A Russian Soldier Protests as Two Japanese Soldiers Interrupt His Dinner Preparations


The Russo-Japanese War (1904–5) was documented in various forms of media, such as woodblock prints, photographs, and illustrations. The victories of the Japanese military in the early stages of the war inspired propaganda prints by Japanese artists. Kobayashi Kiyochika (1847–1915) contributed this farcical single-sheet print to the series, Nihon banzai hyakusen hyakushō (Long live Japan: 100 victories, 100 laughs). Kiyochika, known for producing woodblock prints using Western painting methods, had been under the brief tutelage of Charles Wirgman (1832–91), an English cartoonist for the Illustrated London News. Kiyochika also became a full-time political cartoonist for a Japanese magazine in 1882–93. The satirical writer Honekawa Dojin (pseudonym of Nishimori Takeki, 1862–1913) supplied each illustration with an accompanying humorous description. In this print, Russia is personified as a boorish tempura seller who has had his frying oil taken by the Japanese army. The tempura represents a battle site. This scene depicts Japanese soldiers effortlessly piercing through the tempura, symbolizing the Battle of Mukden in central Manchuria. This battle in fact had ended with massive losses for both sides.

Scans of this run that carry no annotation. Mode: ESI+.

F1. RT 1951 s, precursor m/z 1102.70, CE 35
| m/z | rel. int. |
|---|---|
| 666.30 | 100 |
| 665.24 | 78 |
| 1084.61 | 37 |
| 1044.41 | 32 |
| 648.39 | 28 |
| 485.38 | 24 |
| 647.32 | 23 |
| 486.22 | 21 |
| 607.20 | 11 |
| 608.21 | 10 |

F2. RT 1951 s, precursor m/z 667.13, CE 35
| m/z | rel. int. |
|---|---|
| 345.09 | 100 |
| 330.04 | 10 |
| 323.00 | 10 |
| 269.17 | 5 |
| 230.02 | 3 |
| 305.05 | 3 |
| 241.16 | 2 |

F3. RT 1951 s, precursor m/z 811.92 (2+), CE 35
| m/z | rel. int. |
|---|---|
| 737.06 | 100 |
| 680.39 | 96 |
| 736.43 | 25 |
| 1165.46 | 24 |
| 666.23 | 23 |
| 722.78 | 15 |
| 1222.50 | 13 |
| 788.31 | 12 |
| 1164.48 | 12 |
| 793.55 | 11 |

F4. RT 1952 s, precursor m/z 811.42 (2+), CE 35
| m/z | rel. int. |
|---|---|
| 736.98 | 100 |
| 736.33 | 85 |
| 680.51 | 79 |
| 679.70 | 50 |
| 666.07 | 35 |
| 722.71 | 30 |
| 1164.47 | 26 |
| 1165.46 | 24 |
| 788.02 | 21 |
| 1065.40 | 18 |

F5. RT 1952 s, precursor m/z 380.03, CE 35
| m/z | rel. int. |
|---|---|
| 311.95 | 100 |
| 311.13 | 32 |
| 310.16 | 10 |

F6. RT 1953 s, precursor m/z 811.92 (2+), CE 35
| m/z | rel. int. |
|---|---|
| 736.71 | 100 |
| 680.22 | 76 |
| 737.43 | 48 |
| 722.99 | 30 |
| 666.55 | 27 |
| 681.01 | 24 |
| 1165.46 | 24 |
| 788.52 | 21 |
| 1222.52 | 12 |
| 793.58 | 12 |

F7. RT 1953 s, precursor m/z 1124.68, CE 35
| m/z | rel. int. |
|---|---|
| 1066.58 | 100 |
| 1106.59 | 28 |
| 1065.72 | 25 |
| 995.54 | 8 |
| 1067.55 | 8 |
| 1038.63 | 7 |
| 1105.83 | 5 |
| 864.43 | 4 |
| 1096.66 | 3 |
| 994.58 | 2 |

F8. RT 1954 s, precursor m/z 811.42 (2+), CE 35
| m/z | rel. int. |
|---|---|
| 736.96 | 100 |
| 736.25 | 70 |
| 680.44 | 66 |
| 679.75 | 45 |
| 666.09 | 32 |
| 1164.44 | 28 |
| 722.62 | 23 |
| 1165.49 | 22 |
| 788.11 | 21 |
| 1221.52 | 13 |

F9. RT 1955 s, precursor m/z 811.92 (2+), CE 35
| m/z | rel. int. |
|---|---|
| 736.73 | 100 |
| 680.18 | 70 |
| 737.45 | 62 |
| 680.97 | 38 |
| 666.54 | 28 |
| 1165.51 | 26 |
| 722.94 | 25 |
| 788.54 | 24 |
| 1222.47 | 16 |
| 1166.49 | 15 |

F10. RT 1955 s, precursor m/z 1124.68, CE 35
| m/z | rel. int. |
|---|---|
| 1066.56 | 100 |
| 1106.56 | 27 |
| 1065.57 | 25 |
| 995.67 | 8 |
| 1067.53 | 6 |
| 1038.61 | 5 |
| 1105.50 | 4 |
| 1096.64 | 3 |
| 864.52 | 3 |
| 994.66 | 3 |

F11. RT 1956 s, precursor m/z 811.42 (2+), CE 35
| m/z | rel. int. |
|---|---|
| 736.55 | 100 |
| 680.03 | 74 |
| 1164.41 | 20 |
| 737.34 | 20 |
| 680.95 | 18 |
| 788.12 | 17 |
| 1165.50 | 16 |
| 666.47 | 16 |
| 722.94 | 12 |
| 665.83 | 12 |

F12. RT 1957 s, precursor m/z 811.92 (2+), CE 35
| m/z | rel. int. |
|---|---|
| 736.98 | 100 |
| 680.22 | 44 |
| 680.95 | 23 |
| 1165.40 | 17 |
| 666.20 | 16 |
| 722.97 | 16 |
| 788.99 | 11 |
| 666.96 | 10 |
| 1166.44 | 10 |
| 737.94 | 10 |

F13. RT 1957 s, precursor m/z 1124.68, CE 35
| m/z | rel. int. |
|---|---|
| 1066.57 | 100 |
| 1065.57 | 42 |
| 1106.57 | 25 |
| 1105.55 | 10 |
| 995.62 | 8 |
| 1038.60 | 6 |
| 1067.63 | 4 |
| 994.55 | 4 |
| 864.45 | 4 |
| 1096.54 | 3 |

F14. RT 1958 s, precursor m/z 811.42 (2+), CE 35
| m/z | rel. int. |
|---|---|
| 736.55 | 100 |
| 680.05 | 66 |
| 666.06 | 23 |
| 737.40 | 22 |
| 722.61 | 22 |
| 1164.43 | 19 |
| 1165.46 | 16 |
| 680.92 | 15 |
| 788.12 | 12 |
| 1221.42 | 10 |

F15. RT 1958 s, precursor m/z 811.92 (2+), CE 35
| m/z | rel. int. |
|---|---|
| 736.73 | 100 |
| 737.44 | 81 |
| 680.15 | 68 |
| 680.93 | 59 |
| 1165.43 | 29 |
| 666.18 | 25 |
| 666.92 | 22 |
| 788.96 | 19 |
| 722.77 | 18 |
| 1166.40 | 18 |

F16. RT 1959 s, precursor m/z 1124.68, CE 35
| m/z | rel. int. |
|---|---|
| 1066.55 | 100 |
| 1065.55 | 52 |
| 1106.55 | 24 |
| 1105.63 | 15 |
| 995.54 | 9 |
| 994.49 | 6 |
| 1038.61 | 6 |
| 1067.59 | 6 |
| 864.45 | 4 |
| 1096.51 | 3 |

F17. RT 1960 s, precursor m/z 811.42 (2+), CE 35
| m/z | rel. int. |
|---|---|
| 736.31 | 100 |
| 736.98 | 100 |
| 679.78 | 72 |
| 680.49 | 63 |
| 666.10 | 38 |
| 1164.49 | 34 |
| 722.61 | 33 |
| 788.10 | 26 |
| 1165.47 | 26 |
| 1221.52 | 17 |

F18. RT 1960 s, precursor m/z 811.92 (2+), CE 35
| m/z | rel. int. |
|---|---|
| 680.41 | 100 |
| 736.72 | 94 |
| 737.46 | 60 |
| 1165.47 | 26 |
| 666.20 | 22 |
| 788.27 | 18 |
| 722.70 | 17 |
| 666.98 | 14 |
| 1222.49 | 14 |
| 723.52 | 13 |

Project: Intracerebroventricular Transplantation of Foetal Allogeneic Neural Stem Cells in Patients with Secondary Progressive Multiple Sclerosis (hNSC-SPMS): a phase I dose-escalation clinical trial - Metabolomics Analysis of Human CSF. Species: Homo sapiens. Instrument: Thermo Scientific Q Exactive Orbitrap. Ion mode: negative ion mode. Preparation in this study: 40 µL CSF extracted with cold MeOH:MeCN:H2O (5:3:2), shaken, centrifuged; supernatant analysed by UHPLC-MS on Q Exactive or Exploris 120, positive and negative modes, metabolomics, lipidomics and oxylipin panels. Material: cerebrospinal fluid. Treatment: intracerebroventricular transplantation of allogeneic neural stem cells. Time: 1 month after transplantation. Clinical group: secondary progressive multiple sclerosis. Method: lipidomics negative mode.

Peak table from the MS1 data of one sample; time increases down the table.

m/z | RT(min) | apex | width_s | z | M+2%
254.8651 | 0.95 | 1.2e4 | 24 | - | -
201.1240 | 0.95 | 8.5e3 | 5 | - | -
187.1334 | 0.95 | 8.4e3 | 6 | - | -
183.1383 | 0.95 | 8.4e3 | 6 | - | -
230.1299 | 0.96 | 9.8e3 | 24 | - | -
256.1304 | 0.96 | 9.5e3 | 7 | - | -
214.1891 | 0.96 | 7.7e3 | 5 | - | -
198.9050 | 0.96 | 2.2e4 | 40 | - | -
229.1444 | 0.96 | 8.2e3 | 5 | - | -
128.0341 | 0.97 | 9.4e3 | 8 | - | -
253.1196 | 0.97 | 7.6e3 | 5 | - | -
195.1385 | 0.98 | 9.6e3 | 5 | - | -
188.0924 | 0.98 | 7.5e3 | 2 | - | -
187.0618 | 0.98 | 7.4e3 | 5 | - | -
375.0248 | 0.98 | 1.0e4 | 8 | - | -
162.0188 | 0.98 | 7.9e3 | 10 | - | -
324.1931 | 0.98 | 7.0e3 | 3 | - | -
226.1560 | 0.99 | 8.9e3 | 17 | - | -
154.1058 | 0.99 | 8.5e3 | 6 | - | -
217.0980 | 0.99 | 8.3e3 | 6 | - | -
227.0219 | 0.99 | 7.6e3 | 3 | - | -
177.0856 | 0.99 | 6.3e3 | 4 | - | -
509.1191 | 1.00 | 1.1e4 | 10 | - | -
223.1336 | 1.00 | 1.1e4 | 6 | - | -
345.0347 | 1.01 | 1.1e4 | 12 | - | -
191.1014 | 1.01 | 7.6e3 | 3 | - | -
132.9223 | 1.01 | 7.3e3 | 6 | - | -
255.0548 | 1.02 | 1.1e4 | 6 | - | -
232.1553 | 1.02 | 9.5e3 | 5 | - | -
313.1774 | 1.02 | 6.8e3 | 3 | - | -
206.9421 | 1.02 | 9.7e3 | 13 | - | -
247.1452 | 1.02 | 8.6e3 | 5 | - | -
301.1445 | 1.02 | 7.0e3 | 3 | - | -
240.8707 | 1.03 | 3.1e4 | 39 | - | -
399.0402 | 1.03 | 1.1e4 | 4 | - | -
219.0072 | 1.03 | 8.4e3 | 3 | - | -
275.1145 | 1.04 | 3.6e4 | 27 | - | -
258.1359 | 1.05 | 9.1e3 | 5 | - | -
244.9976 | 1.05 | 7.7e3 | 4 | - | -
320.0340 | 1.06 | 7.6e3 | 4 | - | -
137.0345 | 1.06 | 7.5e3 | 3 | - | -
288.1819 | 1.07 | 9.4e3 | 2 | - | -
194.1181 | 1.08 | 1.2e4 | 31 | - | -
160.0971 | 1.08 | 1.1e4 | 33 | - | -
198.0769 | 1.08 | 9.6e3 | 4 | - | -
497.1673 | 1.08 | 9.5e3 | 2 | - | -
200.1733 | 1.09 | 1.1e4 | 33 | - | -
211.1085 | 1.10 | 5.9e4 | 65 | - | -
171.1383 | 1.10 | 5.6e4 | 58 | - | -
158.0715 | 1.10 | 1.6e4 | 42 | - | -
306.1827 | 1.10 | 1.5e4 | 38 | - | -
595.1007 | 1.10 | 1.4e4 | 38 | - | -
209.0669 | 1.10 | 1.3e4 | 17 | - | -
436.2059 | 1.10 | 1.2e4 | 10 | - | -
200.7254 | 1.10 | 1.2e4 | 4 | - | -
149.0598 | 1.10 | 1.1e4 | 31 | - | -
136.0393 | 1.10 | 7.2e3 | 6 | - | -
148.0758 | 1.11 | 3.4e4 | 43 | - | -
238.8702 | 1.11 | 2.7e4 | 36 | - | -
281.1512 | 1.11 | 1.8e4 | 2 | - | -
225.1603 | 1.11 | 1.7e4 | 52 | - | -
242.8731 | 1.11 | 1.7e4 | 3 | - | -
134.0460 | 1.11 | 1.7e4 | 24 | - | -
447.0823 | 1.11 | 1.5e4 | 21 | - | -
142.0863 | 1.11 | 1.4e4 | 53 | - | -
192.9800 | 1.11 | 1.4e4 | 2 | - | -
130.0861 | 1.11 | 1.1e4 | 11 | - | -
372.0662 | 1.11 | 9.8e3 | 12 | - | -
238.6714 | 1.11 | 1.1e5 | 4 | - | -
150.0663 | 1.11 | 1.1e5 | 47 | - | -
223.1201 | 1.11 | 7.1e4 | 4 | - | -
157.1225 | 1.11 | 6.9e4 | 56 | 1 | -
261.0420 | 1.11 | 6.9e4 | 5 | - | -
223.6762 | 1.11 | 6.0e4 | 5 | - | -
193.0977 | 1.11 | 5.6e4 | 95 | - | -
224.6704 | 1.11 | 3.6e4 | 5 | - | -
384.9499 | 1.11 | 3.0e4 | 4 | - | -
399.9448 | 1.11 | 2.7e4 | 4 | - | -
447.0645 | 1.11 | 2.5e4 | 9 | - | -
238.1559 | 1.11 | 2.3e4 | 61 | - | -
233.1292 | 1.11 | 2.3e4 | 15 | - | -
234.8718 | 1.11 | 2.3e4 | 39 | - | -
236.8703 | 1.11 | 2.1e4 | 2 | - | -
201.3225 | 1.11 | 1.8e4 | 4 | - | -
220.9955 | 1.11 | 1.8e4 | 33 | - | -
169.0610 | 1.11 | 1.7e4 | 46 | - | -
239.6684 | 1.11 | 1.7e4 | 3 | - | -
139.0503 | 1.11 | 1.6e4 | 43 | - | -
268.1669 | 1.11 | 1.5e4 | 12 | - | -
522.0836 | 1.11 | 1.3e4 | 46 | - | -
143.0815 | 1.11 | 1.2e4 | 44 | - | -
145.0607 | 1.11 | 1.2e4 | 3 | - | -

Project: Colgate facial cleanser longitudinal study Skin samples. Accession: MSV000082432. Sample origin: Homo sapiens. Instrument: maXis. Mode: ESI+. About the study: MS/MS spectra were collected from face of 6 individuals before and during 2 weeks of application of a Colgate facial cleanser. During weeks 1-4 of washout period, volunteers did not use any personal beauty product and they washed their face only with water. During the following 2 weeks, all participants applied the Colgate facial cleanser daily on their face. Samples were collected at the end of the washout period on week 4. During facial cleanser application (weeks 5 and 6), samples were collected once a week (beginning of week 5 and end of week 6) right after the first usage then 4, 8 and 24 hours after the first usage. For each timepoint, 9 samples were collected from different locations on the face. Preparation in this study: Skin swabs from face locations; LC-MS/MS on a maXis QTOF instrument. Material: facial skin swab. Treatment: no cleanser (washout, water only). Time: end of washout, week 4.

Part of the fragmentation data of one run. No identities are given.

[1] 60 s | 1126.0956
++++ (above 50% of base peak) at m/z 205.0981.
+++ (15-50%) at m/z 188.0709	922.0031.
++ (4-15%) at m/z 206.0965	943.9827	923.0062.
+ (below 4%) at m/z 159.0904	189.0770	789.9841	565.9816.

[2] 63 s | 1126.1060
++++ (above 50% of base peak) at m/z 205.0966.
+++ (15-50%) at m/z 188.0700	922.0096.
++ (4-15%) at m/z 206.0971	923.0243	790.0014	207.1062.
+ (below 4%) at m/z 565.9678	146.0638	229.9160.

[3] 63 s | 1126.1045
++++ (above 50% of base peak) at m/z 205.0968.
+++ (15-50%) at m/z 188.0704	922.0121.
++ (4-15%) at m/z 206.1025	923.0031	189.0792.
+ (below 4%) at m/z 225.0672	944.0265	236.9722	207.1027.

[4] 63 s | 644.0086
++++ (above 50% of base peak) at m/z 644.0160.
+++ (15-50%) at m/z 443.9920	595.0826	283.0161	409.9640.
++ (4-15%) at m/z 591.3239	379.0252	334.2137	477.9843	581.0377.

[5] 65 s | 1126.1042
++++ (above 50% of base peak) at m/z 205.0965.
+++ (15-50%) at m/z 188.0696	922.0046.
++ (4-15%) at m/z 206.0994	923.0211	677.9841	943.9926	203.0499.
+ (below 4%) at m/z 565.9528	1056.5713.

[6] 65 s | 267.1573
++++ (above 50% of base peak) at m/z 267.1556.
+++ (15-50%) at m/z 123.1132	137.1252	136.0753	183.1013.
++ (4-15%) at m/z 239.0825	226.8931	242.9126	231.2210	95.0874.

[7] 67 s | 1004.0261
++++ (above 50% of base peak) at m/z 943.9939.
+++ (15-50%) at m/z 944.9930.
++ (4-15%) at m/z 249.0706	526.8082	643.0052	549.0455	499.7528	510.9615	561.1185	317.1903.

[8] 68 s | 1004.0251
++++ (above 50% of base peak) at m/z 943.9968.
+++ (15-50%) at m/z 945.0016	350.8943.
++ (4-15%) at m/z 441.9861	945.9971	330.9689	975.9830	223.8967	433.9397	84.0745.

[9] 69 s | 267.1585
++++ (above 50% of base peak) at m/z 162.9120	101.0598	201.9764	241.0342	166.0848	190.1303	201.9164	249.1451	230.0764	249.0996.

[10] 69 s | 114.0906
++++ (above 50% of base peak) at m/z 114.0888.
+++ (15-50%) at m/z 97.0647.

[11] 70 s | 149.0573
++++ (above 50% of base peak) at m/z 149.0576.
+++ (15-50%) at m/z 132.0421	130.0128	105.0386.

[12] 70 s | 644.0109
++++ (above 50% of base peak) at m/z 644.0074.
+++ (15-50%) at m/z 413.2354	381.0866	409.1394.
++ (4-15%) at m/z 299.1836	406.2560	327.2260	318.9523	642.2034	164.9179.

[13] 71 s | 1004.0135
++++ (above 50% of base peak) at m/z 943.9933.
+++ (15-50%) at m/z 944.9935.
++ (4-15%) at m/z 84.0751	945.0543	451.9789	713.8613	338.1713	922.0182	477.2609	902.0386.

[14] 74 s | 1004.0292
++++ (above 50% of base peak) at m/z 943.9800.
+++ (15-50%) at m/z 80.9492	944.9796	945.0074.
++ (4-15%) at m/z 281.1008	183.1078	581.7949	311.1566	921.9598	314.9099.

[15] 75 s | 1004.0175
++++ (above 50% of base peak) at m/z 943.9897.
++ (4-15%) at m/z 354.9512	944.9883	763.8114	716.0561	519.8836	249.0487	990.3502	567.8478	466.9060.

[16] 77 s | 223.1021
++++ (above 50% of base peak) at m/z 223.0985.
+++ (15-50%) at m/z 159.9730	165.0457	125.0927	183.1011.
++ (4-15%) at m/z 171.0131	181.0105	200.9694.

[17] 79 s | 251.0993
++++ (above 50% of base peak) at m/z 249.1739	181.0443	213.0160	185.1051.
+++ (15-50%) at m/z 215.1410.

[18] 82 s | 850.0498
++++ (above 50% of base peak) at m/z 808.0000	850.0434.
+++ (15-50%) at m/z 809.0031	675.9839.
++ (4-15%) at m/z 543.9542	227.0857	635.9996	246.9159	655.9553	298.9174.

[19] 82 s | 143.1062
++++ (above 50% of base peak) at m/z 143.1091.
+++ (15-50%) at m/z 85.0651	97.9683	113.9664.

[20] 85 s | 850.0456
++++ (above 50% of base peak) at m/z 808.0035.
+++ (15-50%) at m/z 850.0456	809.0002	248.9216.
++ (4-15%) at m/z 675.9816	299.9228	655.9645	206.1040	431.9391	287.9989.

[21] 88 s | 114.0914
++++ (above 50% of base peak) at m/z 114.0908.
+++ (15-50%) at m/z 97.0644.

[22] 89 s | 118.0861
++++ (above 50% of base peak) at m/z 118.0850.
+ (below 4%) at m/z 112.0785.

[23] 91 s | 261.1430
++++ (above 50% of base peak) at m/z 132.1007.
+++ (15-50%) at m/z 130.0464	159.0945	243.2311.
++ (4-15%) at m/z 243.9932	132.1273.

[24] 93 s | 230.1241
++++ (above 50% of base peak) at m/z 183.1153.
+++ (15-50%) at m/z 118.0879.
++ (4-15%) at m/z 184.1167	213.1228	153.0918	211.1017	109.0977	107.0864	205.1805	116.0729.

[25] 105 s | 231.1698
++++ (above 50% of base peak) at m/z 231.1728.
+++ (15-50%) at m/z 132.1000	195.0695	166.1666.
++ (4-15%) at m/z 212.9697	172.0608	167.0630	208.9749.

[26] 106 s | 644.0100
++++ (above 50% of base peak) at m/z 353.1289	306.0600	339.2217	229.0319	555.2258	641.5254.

Last updated: March 2, 2012